“Whenever I hear a boom in Baghdad, it’s hard to tell: bombs or construction? On the afternoon of March 29, I was eating lunch in the office, watching the Arab League summit live on Iraqi state TV, when the air concussed with a muffled THOOMP, as though a backhoe had dropped a boulder a couple blocks away—or an explosive had detonated somewhere across town.
“My Iraqi colleagues always know which sound is which, but I haven’t yet developed the ear. Unfortunately, none of them were at work, because the city had been choked to a halt by the 100,000 soldiers providing security for the summit. Nor could I call anyone to find out what had happened, because the cell towers had been switched off—presumably to thwart phone-activated IEDs. I jogged up to the roof and surveyed the horizon, but couldn’t see any smoke. The Internet was still working, though, and I soon found my answer on Twitter: Mortars had hit near the Iranian embassy, close to the Green Zone where the summit was being held. No casualties reported.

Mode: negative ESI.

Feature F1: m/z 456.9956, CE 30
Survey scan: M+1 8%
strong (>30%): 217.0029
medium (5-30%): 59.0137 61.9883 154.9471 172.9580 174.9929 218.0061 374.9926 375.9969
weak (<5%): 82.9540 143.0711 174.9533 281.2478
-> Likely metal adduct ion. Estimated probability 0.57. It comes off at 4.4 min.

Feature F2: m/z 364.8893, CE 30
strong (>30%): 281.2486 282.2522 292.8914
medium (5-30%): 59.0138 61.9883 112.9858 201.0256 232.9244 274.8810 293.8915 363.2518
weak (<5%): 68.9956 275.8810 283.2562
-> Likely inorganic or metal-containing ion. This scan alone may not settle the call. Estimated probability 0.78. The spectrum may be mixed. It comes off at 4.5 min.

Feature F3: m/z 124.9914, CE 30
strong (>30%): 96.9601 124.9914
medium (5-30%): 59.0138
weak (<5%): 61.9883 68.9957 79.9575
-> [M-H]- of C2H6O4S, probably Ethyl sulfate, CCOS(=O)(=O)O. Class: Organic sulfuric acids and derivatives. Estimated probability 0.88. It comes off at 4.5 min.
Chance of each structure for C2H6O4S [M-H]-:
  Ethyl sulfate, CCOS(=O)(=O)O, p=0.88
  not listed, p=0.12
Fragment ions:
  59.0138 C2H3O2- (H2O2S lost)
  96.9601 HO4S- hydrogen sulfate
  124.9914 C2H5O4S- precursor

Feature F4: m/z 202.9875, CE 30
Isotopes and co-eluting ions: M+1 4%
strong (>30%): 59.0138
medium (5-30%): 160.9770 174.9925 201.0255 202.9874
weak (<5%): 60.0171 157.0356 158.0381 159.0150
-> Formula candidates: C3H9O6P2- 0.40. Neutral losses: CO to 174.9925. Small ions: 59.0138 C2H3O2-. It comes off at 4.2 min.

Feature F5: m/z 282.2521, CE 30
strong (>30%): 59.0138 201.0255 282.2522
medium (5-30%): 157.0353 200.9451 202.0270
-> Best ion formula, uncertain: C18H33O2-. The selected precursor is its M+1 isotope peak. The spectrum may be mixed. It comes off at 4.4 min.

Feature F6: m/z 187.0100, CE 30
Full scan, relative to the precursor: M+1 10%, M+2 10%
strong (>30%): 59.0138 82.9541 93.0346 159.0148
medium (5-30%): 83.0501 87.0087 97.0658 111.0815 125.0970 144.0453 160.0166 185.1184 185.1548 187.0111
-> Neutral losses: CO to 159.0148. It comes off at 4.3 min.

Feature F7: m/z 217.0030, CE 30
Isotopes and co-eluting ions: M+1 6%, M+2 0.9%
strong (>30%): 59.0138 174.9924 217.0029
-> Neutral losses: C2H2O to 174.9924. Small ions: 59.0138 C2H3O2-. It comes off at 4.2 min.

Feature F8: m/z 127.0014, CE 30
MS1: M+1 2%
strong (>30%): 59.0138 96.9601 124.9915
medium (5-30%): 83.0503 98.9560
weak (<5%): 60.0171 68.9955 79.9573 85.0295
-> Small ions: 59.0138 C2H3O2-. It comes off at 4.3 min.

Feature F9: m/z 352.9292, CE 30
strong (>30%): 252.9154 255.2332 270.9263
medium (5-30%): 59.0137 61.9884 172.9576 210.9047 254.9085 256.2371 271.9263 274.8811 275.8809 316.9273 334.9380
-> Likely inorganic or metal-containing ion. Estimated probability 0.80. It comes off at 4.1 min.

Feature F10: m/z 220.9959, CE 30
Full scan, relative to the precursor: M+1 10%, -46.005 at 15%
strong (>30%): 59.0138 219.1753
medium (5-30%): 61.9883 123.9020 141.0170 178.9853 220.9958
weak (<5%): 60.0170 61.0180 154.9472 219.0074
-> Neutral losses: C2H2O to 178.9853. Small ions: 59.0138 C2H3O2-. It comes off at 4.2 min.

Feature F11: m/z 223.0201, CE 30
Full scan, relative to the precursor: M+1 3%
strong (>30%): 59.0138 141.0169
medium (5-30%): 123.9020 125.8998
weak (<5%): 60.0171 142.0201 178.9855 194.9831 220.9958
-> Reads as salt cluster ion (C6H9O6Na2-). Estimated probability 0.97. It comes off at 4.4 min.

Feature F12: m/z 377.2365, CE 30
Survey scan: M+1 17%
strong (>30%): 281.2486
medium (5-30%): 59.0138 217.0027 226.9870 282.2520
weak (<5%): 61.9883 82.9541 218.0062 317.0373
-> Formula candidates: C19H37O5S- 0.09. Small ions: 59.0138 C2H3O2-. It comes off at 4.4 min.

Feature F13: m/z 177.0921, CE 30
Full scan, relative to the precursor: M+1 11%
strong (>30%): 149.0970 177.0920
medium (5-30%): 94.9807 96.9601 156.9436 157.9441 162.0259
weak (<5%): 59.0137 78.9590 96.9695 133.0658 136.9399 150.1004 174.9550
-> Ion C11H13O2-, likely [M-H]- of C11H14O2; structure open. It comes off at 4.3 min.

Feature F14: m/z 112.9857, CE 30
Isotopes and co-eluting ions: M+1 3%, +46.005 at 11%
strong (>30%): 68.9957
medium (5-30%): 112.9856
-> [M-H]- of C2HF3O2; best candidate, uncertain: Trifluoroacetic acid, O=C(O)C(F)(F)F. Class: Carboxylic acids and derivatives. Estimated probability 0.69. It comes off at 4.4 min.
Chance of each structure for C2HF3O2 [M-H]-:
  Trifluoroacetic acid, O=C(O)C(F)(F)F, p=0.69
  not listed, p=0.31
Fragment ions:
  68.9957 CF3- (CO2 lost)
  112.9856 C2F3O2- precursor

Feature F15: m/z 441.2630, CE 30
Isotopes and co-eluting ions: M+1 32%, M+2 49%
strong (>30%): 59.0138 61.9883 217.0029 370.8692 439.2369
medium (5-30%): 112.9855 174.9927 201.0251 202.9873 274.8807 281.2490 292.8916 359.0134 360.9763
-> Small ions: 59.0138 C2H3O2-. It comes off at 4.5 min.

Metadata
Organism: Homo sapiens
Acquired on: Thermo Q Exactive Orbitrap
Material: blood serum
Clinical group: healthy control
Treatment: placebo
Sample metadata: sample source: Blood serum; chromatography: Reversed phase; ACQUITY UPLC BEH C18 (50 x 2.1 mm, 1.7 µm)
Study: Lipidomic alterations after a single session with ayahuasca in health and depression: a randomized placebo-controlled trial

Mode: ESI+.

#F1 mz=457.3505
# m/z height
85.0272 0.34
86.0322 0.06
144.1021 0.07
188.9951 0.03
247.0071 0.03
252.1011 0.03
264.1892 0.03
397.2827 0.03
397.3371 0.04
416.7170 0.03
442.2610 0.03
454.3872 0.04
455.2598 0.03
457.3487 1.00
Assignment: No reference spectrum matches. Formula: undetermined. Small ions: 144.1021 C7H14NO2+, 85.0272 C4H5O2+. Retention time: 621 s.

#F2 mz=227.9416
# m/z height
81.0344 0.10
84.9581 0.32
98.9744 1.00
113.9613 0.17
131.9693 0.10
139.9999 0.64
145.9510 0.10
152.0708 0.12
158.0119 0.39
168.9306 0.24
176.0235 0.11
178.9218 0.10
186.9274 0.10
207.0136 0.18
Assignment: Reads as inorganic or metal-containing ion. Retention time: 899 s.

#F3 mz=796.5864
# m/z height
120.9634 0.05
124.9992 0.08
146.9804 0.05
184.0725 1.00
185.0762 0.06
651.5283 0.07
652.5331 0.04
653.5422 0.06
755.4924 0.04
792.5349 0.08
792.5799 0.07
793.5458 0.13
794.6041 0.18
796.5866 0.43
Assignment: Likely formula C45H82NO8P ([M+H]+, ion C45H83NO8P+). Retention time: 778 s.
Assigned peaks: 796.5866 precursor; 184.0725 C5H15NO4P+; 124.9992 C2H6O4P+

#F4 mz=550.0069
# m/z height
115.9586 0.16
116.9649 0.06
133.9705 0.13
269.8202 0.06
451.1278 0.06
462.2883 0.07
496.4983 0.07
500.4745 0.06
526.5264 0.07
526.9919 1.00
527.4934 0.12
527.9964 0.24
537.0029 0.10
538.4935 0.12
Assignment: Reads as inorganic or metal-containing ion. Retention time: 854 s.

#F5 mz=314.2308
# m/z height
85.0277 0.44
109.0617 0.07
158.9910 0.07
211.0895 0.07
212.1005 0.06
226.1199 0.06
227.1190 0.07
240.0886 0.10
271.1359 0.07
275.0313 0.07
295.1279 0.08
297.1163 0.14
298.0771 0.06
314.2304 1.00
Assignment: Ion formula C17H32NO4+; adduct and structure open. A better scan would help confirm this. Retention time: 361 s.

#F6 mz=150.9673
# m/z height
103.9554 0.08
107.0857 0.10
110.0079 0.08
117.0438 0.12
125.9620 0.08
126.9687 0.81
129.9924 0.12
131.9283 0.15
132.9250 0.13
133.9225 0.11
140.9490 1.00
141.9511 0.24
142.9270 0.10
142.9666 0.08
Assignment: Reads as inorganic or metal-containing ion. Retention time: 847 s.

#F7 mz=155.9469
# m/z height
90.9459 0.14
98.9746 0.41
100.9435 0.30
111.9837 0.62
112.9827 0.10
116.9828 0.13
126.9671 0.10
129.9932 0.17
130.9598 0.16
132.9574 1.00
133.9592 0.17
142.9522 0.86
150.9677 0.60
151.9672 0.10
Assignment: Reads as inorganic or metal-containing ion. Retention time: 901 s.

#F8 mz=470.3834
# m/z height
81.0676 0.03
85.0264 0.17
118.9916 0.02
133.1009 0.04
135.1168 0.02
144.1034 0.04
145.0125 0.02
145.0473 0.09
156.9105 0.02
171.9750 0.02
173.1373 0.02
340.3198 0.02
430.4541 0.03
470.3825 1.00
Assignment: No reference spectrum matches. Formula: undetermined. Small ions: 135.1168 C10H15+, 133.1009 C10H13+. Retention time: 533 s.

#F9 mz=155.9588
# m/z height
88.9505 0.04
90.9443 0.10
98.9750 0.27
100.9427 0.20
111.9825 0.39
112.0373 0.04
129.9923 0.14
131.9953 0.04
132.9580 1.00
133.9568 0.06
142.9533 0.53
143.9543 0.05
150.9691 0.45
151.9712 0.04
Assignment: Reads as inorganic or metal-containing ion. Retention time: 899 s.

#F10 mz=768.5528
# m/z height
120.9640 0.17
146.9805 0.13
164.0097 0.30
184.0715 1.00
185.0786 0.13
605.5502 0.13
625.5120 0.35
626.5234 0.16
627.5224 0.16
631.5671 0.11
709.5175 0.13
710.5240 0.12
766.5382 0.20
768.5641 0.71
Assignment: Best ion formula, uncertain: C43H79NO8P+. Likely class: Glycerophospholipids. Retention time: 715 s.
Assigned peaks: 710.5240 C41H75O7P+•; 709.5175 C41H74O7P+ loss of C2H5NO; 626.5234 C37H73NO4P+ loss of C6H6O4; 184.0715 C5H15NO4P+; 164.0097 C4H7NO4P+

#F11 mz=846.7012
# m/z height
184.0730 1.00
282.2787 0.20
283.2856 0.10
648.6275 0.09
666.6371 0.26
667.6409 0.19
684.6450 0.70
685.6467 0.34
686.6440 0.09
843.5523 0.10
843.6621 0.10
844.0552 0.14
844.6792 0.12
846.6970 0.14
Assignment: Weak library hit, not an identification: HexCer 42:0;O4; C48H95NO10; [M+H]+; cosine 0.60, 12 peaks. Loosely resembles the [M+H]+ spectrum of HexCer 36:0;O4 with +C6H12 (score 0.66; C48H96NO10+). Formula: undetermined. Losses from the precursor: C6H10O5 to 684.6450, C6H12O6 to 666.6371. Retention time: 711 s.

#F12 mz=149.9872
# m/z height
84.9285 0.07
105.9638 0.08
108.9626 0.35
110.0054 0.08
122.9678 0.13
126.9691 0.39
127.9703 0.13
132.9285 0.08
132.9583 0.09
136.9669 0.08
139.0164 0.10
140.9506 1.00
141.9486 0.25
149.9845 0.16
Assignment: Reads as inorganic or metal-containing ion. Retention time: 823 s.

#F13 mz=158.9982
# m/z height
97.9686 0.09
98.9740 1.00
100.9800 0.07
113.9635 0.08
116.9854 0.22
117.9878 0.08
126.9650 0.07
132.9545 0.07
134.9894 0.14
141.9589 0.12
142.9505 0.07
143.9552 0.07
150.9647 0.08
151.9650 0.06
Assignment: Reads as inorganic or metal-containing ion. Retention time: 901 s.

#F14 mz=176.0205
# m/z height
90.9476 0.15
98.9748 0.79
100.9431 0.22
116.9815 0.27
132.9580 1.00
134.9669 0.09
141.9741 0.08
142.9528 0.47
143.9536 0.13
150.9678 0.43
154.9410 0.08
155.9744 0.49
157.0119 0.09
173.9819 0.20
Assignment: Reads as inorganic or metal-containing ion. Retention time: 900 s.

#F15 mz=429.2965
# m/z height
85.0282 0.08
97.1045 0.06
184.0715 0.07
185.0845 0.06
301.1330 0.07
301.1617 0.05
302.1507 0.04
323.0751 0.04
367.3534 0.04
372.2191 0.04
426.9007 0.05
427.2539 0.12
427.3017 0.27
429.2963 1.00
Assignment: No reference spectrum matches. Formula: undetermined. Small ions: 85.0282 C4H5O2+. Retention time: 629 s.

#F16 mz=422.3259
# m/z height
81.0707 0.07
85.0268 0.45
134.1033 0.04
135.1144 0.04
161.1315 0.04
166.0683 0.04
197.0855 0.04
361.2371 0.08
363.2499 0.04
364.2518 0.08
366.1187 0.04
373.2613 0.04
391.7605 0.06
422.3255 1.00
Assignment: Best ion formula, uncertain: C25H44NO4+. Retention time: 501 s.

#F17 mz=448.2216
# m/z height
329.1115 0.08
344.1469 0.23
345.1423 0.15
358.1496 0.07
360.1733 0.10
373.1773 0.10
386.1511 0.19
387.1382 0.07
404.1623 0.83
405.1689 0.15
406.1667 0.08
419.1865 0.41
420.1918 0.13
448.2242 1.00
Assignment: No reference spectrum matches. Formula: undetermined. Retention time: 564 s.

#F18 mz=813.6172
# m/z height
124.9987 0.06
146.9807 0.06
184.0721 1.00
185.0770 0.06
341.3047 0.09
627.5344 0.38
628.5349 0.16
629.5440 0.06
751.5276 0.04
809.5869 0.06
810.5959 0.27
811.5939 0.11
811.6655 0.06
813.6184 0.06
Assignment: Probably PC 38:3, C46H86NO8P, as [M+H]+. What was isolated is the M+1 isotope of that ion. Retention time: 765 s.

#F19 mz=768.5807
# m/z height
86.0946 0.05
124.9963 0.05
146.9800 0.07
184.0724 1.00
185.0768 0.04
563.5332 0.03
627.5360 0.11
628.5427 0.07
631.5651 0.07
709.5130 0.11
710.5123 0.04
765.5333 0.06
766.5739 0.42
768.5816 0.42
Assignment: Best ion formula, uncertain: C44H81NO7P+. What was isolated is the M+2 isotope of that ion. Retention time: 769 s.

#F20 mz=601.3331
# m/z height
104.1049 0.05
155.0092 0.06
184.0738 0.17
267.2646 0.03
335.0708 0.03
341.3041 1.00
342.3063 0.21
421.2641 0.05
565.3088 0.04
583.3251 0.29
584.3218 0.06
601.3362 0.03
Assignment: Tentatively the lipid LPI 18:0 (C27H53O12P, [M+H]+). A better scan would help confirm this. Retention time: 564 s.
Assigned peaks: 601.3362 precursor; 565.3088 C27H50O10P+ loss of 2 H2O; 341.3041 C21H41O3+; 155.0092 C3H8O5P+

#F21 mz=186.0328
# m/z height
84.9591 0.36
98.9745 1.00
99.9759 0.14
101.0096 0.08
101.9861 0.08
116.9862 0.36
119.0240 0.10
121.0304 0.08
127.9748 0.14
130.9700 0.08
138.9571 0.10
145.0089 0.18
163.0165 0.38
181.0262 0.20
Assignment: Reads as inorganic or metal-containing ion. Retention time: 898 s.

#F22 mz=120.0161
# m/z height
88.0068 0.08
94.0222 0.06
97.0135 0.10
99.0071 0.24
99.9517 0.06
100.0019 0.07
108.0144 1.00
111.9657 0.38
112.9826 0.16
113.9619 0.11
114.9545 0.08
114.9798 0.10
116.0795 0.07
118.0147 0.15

“The attack was the only stain on what was otherwise a banner day for Iraq. All diplomacy is infused with an element of performance, and Iraqi Prime Minister Nouri al-Maliki succeeded at enlisting his colleagues in the Arab League to participate in an elaborate spectacle. The government spent more than half a billion dollars on security and luxury accommodations, Maliki later confirmed, and the result was an alternate version of Baghdad—a zone of safety and comfort that a foreign dignitary would be willing to inhabit, and could credibly praise. The triumph was a feat of stagecraft.”